A common practice during the current Lenten season is to abstain from meat on Fridays. Because of this, Catholics turn to seafood as an alternative source of protein.
As both a predominantly Catholic and coastal state, Seafood reigns king in Louisiana. But other than being a consistent meal option, Fishery Specialist Julie Lively says seafood serves as a vital source of income to much of Louisiana, especially during Lent.
“Seafood is huge to the Louisiana economy,” said Lively. “After only Alaska, we’re the largest seafood producer in the United States. We’re the leading producer of a variety of seafood such as menhaden, crawfish, crab, usually oysters and usually shrimp.”
With such high demand, Louisiana residents step up to the plate and fill the abundance of coastal jobs needed to provide the massive amount of seafood to not just the state but the country.
“It just provides a lot of jobs both as direct fishermen and then as in the economy as it goes through processing, shipping and everything else,” said Lively.
While seafood is always popular in Louisiana, Manager of LA Boilers, Clay Davison says the Lenten season drives people to purchase more seafood on one particular day of the week.
“Fridays have gotten quite a bit busier, especially on pretty days like last Friday,” said Davison. “We’ve had a line from our counter to out the door, and that was for 10 hours straight.”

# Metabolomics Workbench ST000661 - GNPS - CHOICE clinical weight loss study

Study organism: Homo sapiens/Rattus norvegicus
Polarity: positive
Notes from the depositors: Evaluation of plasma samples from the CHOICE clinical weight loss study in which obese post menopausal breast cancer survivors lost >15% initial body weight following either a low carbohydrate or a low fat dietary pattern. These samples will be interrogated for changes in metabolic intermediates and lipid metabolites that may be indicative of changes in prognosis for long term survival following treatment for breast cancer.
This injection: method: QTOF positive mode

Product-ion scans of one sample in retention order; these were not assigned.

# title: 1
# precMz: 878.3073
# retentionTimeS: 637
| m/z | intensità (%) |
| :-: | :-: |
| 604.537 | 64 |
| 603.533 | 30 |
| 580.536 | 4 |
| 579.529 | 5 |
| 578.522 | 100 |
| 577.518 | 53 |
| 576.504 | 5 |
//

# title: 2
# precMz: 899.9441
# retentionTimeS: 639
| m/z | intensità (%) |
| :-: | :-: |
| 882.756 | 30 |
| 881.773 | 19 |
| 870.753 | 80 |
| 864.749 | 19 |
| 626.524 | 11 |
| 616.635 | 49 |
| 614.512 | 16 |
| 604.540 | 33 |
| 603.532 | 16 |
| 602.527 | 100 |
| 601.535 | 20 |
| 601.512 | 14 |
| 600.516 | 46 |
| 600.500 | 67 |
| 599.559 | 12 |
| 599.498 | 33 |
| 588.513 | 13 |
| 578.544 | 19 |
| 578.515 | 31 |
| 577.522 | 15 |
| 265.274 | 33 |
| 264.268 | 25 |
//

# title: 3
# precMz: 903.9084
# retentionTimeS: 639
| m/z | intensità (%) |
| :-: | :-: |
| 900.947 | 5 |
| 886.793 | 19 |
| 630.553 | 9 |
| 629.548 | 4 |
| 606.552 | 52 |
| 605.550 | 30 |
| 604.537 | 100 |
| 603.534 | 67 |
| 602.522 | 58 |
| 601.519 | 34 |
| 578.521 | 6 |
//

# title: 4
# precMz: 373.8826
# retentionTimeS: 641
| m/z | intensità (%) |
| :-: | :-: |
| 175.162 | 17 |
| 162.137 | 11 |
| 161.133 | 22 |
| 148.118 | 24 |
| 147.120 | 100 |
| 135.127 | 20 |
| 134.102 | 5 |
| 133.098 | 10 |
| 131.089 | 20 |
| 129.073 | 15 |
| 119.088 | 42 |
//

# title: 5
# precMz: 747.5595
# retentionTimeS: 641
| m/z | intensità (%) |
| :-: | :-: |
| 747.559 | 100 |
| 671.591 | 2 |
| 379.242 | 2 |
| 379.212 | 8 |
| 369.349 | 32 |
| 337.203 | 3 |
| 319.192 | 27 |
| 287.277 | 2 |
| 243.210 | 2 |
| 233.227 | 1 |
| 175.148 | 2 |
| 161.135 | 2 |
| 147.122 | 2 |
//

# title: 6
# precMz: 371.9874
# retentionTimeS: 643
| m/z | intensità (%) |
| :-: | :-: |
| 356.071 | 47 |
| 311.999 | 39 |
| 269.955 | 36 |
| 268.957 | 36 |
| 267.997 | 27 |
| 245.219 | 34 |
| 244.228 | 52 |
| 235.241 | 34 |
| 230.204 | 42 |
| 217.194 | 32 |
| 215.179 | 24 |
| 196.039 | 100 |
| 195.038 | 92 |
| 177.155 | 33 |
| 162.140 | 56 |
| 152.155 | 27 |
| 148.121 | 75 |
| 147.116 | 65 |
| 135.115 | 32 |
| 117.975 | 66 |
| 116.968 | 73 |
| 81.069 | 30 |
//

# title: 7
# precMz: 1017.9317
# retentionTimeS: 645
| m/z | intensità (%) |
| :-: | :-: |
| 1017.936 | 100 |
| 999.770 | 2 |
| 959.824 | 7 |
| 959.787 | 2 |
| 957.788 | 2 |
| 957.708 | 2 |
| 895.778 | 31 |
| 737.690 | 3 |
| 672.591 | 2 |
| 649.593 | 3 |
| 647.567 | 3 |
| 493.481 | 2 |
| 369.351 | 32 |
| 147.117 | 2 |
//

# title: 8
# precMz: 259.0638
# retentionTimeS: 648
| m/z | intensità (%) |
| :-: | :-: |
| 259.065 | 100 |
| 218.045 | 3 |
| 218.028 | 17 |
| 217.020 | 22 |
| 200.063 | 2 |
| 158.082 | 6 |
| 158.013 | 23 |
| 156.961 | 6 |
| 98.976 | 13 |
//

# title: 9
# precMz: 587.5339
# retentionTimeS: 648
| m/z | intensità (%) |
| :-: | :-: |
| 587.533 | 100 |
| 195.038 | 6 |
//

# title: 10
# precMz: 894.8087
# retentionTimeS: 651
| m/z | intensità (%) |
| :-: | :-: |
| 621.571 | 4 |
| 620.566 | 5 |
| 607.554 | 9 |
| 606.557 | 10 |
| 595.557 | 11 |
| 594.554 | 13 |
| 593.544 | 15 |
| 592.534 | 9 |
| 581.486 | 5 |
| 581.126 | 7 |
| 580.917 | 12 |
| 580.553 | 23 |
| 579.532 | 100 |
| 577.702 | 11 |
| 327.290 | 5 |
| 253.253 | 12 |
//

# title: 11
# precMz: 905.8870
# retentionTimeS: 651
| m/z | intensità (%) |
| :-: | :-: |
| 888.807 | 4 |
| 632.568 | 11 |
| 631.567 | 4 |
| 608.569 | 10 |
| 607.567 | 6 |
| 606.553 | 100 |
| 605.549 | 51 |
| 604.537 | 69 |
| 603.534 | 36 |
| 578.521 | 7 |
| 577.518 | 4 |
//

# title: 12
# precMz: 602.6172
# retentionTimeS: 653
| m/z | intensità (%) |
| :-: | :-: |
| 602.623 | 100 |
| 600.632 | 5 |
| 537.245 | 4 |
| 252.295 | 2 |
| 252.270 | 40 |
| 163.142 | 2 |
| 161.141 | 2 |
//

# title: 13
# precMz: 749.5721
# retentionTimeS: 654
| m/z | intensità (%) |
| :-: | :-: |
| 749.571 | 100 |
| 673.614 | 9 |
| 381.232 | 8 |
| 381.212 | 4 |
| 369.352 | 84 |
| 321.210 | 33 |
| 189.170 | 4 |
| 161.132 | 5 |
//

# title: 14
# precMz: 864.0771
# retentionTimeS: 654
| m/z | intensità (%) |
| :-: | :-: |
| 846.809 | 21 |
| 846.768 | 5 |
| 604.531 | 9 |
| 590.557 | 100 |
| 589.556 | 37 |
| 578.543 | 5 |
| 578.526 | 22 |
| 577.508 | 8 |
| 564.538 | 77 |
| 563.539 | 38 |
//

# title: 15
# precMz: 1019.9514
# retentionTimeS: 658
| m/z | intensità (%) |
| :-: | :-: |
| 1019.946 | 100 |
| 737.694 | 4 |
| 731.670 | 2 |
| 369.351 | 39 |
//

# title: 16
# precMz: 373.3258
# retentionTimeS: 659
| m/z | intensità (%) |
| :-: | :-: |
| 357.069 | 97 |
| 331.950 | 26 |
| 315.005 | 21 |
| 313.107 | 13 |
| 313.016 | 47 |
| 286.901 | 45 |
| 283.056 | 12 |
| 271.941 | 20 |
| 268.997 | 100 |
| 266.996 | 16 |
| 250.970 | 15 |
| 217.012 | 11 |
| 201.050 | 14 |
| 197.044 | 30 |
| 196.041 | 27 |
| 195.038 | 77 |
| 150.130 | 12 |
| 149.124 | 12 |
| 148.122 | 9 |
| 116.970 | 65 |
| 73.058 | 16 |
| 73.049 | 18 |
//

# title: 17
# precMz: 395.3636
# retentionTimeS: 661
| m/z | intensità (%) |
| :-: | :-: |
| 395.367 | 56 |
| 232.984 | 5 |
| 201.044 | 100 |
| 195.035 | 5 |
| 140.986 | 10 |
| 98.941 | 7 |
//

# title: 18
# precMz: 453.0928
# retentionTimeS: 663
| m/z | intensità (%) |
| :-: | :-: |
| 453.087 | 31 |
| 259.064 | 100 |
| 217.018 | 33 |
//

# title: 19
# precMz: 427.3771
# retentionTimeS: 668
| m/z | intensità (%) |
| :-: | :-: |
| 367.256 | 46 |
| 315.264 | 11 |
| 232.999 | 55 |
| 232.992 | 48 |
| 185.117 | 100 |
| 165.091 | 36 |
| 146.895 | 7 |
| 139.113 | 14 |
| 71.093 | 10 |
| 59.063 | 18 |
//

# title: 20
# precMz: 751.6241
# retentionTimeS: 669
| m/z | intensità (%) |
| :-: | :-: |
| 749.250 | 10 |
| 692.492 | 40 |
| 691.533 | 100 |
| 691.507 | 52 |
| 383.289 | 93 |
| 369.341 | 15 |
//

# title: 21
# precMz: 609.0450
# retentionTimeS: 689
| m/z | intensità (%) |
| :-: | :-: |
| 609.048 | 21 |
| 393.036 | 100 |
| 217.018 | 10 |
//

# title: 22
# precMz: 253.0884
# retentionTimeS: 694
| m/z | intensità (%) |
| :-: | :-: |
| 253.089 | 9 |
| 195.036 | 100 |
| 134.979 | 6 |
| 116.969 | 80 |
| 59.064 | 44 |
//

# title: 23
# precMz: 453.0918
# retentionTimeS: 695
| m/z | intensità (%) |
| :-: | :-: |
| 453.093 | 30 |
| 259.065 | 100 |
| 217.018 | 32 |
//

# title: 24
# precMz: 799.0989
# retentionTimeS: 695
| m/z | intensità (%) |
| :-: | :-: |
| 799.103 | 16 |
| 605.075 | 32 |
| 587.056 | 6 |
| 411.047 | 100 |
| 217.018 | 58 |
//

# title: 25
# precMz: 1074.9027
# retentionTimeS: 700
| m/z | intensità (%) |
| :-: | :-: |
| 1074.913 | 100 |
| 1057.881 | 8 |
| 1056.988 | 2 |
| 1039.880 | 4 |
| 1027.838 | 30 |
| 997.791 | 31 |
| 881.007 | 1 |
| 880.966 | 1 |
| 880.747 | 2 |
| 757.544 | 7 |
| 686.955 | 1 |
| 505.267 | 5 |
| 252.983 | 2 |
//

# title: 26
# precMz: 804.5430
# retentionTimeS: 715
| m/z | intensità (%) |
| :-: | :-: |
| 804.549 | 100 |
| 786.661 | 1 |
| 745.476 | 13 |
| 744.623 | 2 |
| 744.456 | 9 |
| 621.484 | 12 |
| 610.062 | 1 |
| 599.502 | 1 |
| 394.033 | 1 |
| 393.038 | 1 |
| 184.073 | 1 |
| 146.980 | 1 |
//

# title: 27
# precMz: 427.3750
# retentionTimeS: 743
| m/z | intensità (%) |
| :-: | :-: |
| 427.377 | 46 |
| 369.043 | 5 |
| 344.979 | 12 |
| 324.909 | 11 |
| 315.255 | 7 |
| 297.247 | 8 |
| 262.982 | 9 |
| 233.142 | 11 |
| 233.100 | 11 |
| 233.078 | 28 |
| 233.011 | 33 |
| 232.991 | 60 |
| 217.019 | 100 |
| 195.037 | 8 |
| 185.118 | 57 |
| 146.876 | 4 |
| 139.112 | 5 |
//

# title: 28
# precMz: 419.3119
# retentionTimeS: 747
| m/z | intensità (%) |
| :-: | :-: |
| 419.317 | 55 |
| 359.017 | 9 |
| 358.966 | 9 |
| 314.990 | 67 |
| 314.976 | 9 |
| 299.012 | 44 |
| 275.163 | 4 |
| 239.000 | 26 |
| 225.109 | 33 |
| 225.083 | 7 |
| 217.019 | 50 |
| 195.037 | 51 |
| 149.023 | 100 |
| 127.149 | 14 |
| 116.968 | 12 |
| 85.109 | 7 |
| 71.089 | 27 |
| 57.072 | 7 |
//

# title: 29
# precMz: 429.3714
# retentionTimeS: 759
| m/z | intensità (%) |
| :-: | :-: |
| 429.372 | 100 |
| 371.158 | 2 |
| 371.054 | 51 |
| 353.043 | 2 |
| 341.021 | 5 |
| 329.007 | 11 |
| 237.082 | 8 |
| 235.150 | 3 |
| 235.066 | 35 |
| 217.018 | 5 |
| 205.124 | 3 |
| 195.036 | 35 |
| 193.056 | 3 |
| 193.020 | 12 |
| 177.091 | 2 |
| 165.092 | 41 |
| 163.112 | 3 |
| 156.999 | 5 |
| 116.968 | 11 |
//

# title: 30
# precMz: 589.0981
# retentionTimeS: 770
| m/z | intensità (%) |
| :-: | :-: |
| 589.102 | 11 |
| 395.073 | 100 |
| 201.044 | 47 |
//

Although this can be the most profitable time of the year for the seafood industry, looking at these 40 days from another angle can show how they double as some of the most difficult to maintain.
“We have had to hire more employees, said Davison. “We’re going from having 2 people a day during crab season to upward of 5 to 6 if necessary a day on weekends during crawfish season.”
But even hiring more employees doesn’t ensure the high demand for seafood during Lent will be met.
“We ran out due to the income of Friday and Saturday, we ended up running out that Sunday,” said Davison.
And sometimes businesses like LA Boilers run out of seafood, not because they didn’t prepare, but because of circumstances out of their control.
“The blue crab fishery had three years in a row they did a small closure to help the population and the years that it overlapped with Lent, the fishermen were really upset,” said Lively.
Despite some roadblocks during Lent, it’s an incredibly profitable time for everyone involved in the Louisiana seafood industry.
Lively says that it’s hard to know the exact amount of money the Lenten season brings to the Louisiana seafood industry because a lot of companies are privately owned. Still, she’s in close contact with several fishers who report spikes during this time that contribute to the $2.4 billion the seafood industry brings to Louisiana.